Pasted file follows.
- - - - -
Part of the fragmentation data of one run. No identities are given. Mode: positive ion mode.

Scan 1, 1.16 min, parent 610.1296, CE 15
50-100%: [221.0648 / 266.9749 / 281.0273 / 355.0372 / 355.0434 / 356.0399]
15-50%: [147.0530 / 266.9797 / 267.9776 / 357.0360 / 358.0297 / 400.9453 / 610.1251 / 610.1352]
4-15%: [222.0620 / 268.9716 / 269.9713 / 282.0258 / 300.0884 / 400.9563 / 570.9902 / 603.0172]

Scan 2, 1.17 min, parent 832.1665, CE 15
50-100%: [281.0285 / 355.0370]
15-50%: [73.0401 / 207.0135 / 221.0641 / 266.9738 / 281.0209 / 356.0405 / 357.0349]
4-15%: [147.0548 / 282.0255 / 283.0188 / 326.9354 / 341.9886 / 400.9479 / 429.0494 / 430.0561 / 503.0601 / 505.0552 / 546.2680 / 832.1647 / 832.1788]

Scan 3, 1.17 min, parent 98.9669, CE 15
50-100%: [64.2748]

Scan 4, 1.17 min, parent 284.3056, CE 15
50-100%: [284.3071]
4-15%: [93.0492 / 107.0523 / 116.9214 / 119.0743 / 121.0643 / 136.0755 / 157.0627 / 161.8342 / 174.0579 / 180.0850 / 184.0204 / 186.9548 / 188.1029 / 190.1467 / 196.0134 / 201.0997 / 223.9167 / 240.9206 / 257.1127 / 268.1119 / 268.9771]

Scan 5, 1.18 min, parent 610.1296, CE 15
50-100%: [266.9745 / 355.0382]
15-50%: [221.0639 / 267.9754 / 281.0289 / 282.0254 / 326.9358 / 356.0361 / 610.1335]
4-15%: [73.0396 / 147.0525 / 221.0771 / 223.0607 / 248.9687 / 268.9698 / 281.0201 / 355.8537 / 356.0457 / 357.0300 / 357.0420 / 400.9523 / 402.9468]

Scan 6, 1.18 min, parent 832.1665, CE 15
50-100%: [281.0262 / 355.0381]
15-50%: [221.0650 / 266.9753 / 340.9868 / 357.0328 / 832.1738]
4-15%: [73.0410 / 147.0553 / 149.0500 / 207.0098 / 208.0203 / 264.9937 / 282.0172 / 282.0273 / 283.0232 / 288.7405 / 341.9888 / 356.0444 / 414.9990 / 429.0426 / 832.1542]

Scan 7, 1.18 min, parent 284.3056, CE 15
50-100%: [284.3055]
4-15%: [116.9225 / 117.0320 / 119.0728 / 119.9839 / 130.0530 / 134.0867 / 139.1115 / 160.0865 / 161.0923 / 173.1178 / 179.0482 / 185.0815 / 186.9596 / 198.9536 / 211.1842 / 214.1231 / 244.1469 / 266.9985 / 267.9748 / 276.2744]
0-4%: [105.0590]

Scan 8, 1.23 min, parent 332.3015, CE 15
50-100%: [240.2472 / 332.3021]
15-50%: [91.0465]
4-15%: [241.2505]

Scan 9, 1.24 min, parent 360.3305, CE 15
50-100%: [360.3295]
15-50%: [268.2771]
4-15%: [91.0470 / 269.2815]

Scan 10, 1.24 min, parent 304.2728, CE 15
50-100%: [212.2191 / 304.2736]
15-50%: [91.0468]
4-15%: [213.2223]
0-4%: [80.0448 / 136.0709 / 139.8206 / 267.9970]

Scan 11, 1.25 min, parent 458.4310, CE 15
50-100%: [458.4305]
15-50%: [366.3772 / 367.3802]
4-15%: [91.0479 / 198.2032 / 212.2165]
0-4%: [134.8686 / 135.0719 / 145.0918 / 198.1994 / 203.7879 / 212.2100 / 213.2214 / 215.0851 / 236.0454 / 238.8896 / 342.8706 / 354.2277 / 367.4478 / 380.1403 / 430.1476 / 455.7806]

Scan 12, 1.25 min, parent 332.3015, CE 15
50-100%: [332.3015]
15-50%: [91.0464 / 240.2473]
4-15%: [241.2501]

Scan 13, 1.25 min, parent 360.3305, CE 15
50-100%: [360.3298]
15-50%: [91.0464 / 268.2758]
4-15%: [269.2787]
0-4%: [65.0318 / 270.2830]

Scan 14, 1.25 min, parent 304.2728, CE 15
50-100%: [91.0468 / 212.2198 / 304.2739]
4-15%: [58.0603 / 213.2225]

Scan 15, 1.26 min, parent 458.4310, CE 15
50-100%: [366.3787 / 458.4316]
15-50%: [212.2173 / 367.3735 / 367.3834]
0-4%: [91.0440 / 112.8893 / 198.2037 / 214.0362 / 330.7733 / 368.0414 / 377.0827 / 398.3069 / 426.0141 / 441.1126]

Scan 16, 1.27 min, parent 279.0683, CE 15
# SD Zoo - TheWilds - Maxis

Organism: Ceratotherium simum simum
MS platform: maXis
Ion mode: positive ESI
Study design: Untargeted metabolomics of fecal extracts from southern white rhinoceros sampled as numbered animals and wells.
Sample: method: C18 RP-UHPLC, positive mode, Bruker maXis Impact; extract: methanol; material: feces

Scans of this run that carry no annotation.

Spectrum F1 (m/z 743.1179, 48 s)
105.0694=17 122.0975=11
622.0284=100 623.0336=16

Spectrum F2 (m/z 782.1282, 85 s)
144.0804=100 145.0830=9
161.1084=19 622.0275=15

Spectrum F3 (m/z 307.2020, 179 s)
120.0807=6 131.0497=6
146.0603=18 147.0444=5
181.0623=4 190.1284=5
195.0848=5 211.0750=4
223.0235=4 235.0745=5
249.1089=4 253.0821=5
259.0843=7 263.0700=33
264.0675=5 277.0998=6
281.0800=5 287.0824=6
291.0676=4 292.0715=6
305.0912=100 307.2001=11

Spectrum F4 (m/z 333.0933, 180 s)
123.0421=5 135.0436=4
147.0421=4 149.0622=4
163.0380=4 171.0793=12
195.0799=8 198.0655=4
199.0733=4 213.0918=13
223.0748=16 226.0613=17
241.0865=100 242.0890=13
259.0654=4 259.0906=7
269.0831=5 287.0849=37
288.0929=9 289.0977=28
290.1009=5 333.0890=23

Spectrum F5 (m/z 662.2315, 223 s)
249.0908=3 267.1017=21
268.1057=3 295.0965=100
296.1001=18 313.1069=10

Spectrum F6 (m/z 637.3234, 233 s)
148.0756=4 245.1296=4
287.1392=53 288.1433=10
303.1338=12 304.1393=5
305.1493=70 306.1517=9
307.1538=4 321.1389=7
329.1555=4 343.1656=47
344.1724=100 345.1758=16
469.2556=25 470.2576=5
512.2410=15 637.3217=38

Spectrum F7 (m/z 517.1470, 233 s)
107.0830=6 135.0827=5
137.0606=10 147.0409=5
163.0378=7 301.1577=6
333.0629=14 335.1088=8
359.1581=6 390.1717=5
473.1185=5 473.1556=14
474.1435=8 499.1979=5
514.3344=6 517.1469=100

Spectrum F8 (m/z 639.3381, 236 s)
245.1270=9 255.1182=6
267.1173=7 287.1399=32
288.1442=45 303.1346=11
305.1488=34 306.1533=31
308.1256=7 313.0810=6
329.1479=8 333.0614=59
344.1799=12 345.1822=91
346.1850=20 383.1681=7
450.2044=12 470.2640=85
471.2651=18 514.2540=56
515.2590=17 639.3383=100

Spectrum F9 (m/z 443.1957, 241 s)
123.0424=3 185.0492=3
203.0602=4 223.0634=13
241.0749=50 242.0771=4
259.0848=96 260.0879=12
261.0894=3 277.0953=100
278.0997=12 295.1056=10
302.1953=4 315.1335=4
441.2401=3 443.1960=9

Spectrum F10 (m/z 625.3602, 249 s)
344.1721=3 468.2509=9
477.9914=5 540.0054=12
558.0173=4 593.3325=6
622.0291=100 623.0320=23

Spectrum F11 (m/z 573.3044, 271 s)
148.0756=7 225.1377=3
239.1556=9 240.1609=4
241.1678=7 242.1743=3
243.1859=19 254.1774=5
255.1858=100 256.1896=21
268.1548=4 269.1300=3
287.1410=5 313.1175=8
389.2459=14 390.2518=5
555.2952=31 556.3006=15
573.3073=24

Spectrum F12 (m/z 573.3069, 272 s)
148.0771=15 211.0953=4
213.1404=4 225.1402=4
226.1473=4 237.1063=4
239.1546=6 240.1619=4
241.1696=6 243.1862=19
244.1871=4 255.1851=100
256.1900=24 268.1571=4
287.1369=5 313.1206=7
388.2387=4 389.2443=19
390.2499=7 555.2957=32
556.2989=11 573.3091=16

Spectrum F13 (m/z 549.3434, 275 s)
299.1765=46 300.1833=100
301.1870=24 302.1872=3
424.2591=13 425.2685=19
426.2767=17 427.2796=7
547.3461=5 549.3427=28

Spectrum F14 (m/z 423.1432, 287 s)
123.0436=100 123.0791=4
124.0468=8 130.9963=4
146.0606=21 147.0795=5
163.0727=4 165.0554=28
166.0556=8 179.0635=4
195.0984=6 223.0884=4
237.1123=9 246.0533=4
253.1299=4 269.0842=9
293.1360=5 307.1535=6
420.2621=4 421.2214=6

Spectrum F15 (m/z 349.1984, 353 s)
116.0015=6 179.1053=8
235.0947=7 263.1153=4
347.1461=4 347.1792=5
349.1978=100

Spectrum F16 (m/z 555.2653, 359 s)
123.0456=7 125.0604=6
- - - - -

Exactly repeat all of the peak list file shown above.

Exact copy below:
Part of the fragmentation data of one run. No identities are given. Mode: positive ion mode.

Scan 1, 1.16 min, parent 610.1296, CE 15
50-100%: [221.0648 / 266.9749 / 281.0273 / 355.0372 / 355.0434 / 356.0399]
15-50%: [147.0530 / 266.9797 / 267.9776 / 357.0360 / 358.0297 / 400.9453 / 610.1251 / 610.1352]
4-15%: [222.0620 / 268.9716 / 269.9713 / 282.0258 / 300.0884 / 400.9563 / 570.9902 / 603.0172]

Scan 2, 1.17 min, parent 832.1665, CE 15
50-100%: [281.0285 / 355.0370]
15-50%: [73.0401 / 207.0135 / 221.0641 / 266.9738 / 281.0209 / 356.0405 / 357.0349]
4-15%: [147.0548 / 282.0255 / 283.0188 / 326.9354 / 341.9886 / 400.9479 / 429.0494 / 430.0561 / 503.0601 / 505.0552 / 546.2680 / 832.1647 / 832.1788]

Scan 3, 1.17 min, parent 98.9669, CE 15
50-100%: [64.2748]

Scan 4, 1.17 min, parent 284.3056, CE 15
50-100%: [284.3071]
4-15%: [93.0492 / 107.0523 / 116.9214 / 119.0743 / 121.0643 / 136.0755 / 157.0627 / 161.8342 / 174.0579 / 180.0850 / 184.0204 / 186.9548 / 188.1029 / 190.1467 / 196.0134 / 201.0997 / 223.9167 / 240.9206 / 257.1127 / 268.1119 / 268.9771]

Scan 5, 1.18 min, parent 610.1296, CE 15
50-100%: [266.9745 / 355.0382]
15-50%: [221.0639 / 267.9754 / 281.0289 / 282.0254 / 326.9358 / 356.0361 / 610.1335]
4-15%: [73.0396 / 147.0525 / 221.0771 / 223.0607 / 248.9687 / 268.9698 / 281.0201 / 355.8537 / 356.0457 / 357.0300 / 357.0420 / 400.9523 / 402.9468]

Scan 6, 1.18 min, parent 832.1665, CE 15
50-100%: [281.0262 / 355.0381]
15-50%: [221.0650 / 266.9753 / 340.9868 / 357.0328 / 832.1738]
4-15%: [73.0410 / 147.0553 / 149.0500 / 207.0098 / 208.0203 / 264.9937 / 282.0172 / 282.0273 / 283.0232 / 288.7405 / 341.9888 / 356.0444 / 414.9990 / 429.0426 / 832.1542]

Scan 7, 1.18 min, parent 284.3056, CE 15
50-100%: [284.3055]
4-15%: [116.9225 / 117.0320 / 119.0728 / 119.9839 / 130.0530 / 134.0867 / 139.1115 / 160.0865 / 161.0923 / 173.1178 / 179.0482 / 185.0815 / 186.9596 / 198.9536 / 211.1842 / 214.1231 / 244.1469 / 266.9985 / 267.9748 / 276.2744]
0-4%: [105.0590]

Scan 8, 1.23 min, parent 332.3015, CE 15
50-100%: [240.2472 / 332.3021]
15-50%: [91.0465]
4-15%: [241.2505]

Scan 9, 1.24 min, parent 360.3305, CE 15
50-100%: [360.3295]
15-50%: [268.2771]
4-15%: [91.0470 / 269.2815]

Scan 10, 1.24 min, parent 304.2728, CE 15
50-100%: [212.2191 / 304.2736]
15-50%: [91.0468]
4-15%: [213.2223]
0-4%: [80.0448 / 136.0709 / 139.8206 / 267.9970]

Scan 11, 1.25 min, parent 458.4310, CE 15
50-100%: [458.4305]
15-50%: [366.3772 / 367.3802]
4-15%: [91.0479 / 198.2032 / 212.2165]
0-4%: [134.8686 / 135.0719 / 145.0918 / 198.1994 / 203.7879 / 212.2100 / 213.2214 / 215.0851 / 236.0454 / 238.8896 / 342.8706 / 354.2277 / 367.4478 / 380.1403 / 430.1476 / 455.7806]

Scan 12, 1.25 min, parent 332.3015, CE 15
50-100%: [332.3015]
15-50%: [91.0464 / 240.2473]
4-15%: [241.2501]

Scan 13, 1.25 min, parent 360.3305, CE 15
50-100%: [360.3298]
15-50%: [91.0464 / 268.2758]
4-15%: [269.2787]
0-4%: [65.0318 / 270.2830]

Scan 14, 1.25 min, parent 304.2728, CE 15
50-100%: [91.0468 / 212.2198 / 304.2739]
4-15%: [58.0603 / 213.2225]

Scan 15, 1.26 min, parent 458.4310, CE 15
50-100%: [366.3787 / 458.4316]
15-50%: [212.2173 / 367.3735 / 367.3834]
0-4%: [91.0440 / 112.8893 / 198.2037 / 214.0362 / 330.7733 / 368.0414 / 377.0827 / 398.3069 / 426.0141 / 441.1126]

Scan 16, 1.27 min, parent 279.0683, CE 15
# SD Zoo - TheWilds - Maxis

Organism: Ceratotherium simum simum
MS platform: maXis
Ion mode: positive ESI
Study design: Untargeted metabolomics of fecal extracts from southern white rhinoceros sampled as numbered animals and wells.
Sample: method: C18 RP-UHPLC, positive mode, Bruker maXis Impact; extract: methanol; material: feces

Scans of this run that carry no annotation.

Spectrum F1 (m/z 743.1179, 48 s)
105.0694=17 122.0975=11
622.0284=100 623.0336=16

Spectrum F2 (m/z 782.1282, 85 s)
144.0804=100 145.0830=9
161.1084=19 622.0275=15

Spectrum F3 (m/z 307.2020, 179 s)
120.0807=6 131.0497=6
146.0603=18 147.0444=5
181.0623=4 190.1284=5
195.0848=5 211.0750=4
223.0235=4 235.0745=5
249.1089=4 253.0821=5
259.0843=7 263.0700=33
264.0675=5 277.0998=6
281.0800=5 287.0824=6
291.0676=4 292.0715=6
305.0912=100 307.2001=11

Spectrum F4 (m/z 333.0933, 180 s)
123.0421=5 135.0436=4
147.0421=4 149.0622=4
163.0380=4 171.0793=12
195.0799=8 198.0655=4
199.0733=4 213.0918=13
223.0748=16 226.0613=17
241.0865=100 242.0890=13
259.0654=4 259.0906=7
269.0831=5 287.0849=37
288.0929=9 289.0977=28
290.1009=5 333.0890=23

Spectrum F5 (m/z 662.2315, 223 s)
249.0908=3 267.1017=21
268.1057=3 295.0965=100
296.1001=18 313.1069=10

Spectrum F6 (m/z 637.3234, 233 s)
148.0756=4 245.1296=4
287.1392=53 288.1433=10
303.1338=12 304.1393=5
305.1493=70 306.1517=9
307.1538=4 321.1389=7
329.1555=4 343.1656=47
344.1724=100 345.1758=16
469.2556=25 470.2576=5
512.2410=15 637.3217=38

Spectrum F7 (m/z 517.1470, 233 s)
107.0830=6 135.0827=5
137.0606=10 147.0409=5
163.0378=7 301.1577=6
333.0629=14 335.1088=8
359.1581=6 390.1717=5
473.1185=5 473.1556=14
474.1435=8 499.1979=5
514.3344=6 517.1469=100

Spectrum F8 (m/z 639.3381, 236 s)
245.1270=9 255.1182=6
267.1173=7 287.1399=32
288.1442=45 303.1346=11
305.1488=34 306.1533=31
308.1256=7 313.0810=6
329.1479=8 333.0614=59
344.1799=12 345.1822=91
346.1850=20 383.1681=7
450.2044=12 470.2640=85
471.2651=18 514.2540=56
515.2590=17 639.3383=100

Spectrum F9 (m/z 443.1957, 241 s)
123.0424=3 185.0492=3
203.0602=4 223.0634=13
241.0749=50 242.0771=4
259.0848=96 260.0879=12
261.0894=3 277.0953=100
278.0997=12 295.1056=10
302.1953=4 315.1335=4
441.2401=3 443.1960=9

Spectrum F10 (m/z 625.3602, 249 s)
344.1721=3 468.2509=9
477.9914=5 540.0054=12
558.0173=4 593.3325=6
622.0291=100 623.0320=23

Spectrum F11 (m/z 573.3044, 271 s)
148.0756=7 225.1377=3
239.1556=9 240.1609=4
241.1678=7 242.1743=3
243.1859=19 254.1774=5
255.1858=100 256.1896=21
268.1548=4 269.1300=3
287.1410=5 313.1175=8
389.2459=14 390.2518=5
555.2952=31 556.3006=15
573.3073=24

Spectrum F12 (m/z 573.3069, 272 s)
148.0771=15 211.0953=4
213.1404=4 225.1402=4
226.1473=4 237.1063=4
239.1546=6 240.1619=4
241.1696=6 243.1862=19
244.1871=4 255.1851=100
256.1900=24 268.1571=4
287.1369=5 313.1206=7
388.2387=4 389.2443=19
390.2499=7 555.2957=32
556.2989=11 573.3091=16

Spectrum F13 (m/z 549.3434, 275 s)
299.1765=46 300.1833=100
301.1870=24 302.1872=3
424.2591=13 425.2685=19
426.2767=17 427.2796=7
547.3461=5 549.3427=28

Spectrum F14 (m/z 423.1432, 287 s)
123.0436=100 123.0791=4
124.0468=8 130.9963=4
146.0606=21 147.0795=5
163.0727=4 165.0554=28
166.0556=8 179.0635=4
195.0984=6 223.0884=4
237.1123=9 246.0533=4
253.1299=4 269.0842=9
293.1360=5 307.1535=6
420.2621=4 421.2214=6

Spectrum F15 (m/z 349.1984, 353 s)
116.0015=6 179.1053=8
235.0947=7 263.1153=4
347.1461=4 347.1792=5
349.1978=100

Spectrum F16 (m/z 555.2653, 359 s)
123.0456=7 125.0604=6